Williams finished his junior year with 55 tackles, 3 tackles for loss, 1 interception, and 1 pass breakup. His season highlights included a 56-yard interception return against Wingate and a career-high 13 tackle effort against Virginia Union.
The Last Stand
Returning for one final go-around, Williams now had a different goal in mind: Improve his stats in each category from the year before.
Now a bonafide star in the South Atlantic Conference, the opportunity to take his talents to the next level was becoming more realistic with each practice. Widely recognized as an indispensable weapon in the secondary, Williams’ versatility could ultimately be what lands him a highly coveted roster spot at the next level.
In an encore performance, Williams truly saved his best for last. In just nine games, he has accounted for 65 tackles, 7.5 for loss, 1 sack, 2 interceptions, 1 pass breakup, and 2 forced fumbles.
Though he always remained focused on realizing his childhood dream of playing at the next level, he took the field for his final season with an even greater sense of urgency:
“After my junior year, a couple people were talking to me about the NFL,” Williams said. “Just coming from a D-2 school, you never really have the [same] opportunity as a bigger, Division I player. Just hearing those things is kind of a positive for me; it makes me want to play even harder, makes me want to work even harder. Trying to go to the NFL has been a dream of mine ever since I was little, and hearing those things going into my senior year made me want to work even harder in the offseason.”
Earlier this month, Williams received an invitation in the mail that he’d been waiting on. An invitation that might mean more to him than possibly any other player in the country.
He’d be selected to participate in the 2020 East-West Shrine Game, one of the premier college showcase games — held in none other than his hometown of St. Petersburg, Florida.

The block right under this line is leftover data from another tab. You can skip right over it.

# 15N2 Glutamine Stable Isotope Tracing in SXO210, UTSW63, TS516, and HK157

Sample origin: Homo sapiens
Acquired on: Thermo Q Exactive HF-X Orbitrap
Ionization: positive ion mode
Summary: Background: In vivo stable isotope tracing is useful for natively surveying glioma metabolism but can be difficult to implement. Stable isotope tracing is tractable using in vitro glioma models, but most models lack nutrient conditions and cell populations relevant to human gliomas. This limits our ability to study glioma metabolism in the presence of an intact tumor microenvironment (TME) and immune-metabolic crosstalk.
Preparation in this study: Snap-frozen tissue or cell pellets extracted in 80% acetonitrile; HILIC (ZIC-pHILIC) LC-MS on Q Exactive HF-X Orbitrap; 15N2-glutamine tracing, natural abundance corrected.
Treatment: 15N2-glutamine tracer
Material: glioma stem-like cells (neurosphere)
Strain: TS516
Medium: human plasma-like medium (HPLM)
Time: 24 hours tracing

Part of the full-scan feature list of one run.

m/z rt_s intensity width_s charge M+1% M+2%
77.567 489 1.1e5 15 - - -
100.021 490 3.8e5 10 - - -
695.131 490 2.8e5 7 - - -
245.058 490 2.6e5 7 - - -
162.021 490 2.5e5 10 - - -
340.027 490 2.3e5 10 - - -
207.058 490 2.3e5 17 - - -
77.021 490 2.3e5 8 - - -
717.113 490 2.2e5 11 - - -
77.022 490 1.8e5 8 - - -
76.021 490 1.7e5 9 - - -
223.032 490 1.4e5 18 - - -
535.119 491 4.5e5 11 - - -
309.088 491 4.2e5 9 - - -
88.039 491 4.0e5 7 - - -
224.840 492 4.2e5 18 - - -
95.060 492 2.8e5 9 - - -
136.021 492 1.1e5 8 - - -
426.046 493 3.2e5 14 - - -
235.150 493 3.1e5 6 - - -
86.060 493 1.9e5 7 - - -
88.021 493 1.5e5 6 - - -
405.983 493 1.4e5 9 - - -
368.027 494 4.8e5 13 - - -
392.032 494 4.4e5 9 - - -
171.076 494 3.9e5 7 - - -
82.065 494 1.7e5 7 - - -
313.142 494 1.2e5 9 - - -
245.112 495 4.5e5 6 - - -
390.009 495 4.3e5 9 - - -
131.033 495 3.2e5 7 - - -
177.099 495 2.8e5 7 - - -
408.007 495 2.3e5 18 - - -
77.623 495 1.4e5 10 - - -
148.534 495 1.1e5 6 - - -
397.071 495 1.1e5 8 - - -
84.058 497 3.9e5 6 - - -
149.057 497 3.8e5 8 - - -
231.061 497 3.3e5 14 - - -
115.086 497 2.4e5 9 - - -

“It’s just so crazy,” Williams said. “Just to get the invite and be around people from Florida, Tulane, and Indiana — schools like that. Being a D-2 guy, getting a chance to be around those guys, it’s really cool to me. It’s a blessing to get the invite; I’m really excited about it.”
Williams will have ample opportunities to prove to coaches, player personnel and scouts that he is worthy of being one of the chosen ones drafted to an NFL team with a strong showing in the week-long interview at Tropicana Field.
With the versatility to line up as the deep safety, play in the box, kick inside and cover in the slot — or even line up on the perimeter and play some cornerback, teams are likely to be enticed with Darius Williams’ many defensive back hats. While he may not have the prototypical size for the next level, he more than makes up for it with innate instincts, ball skills, football intelligence, and a hard-nosed mentality that is unparalleled.
With a build and skill set similar to recent draftees Desmond King and Budda Baker, both integral pieces to their respective defenses, Williams has a hunch on his best fit.
“I feel like I would thrive more maybe at the nickel position,” Williams said. “Just because I can blitz off the edge, cover the slot, and play in the box.”
When it comes to NFL comparisons, there are several players with a comparable skill set to Williams that would fit the bill. Williams, however, has already given it some thought.
“At safety, I would probably say Jamal Adams or D.J. Swearinger,” Williams said. “I feel like I play similar to those guys, just because they’re really reckless playing safety, giving their body up and always making plays. The most important thing about them: They’re always having fun. Whenever they make a play, they’ll celebrate. Having fun is just a key part for me playing football. Nickel, I’d probably say Quandre Diggs. He’s a versatile nickel-safety, and I feel like that’s what I am, too.”
Coming from a small high school and tiny Division II program, casual fans may mistake defensive back Darius Williams as merely a small fish in a big pond. But given his collegiate production, NFL comparisons, and what he’s had to overcome just to get this far, it would be wise not to overlook this small school diamond in the rough.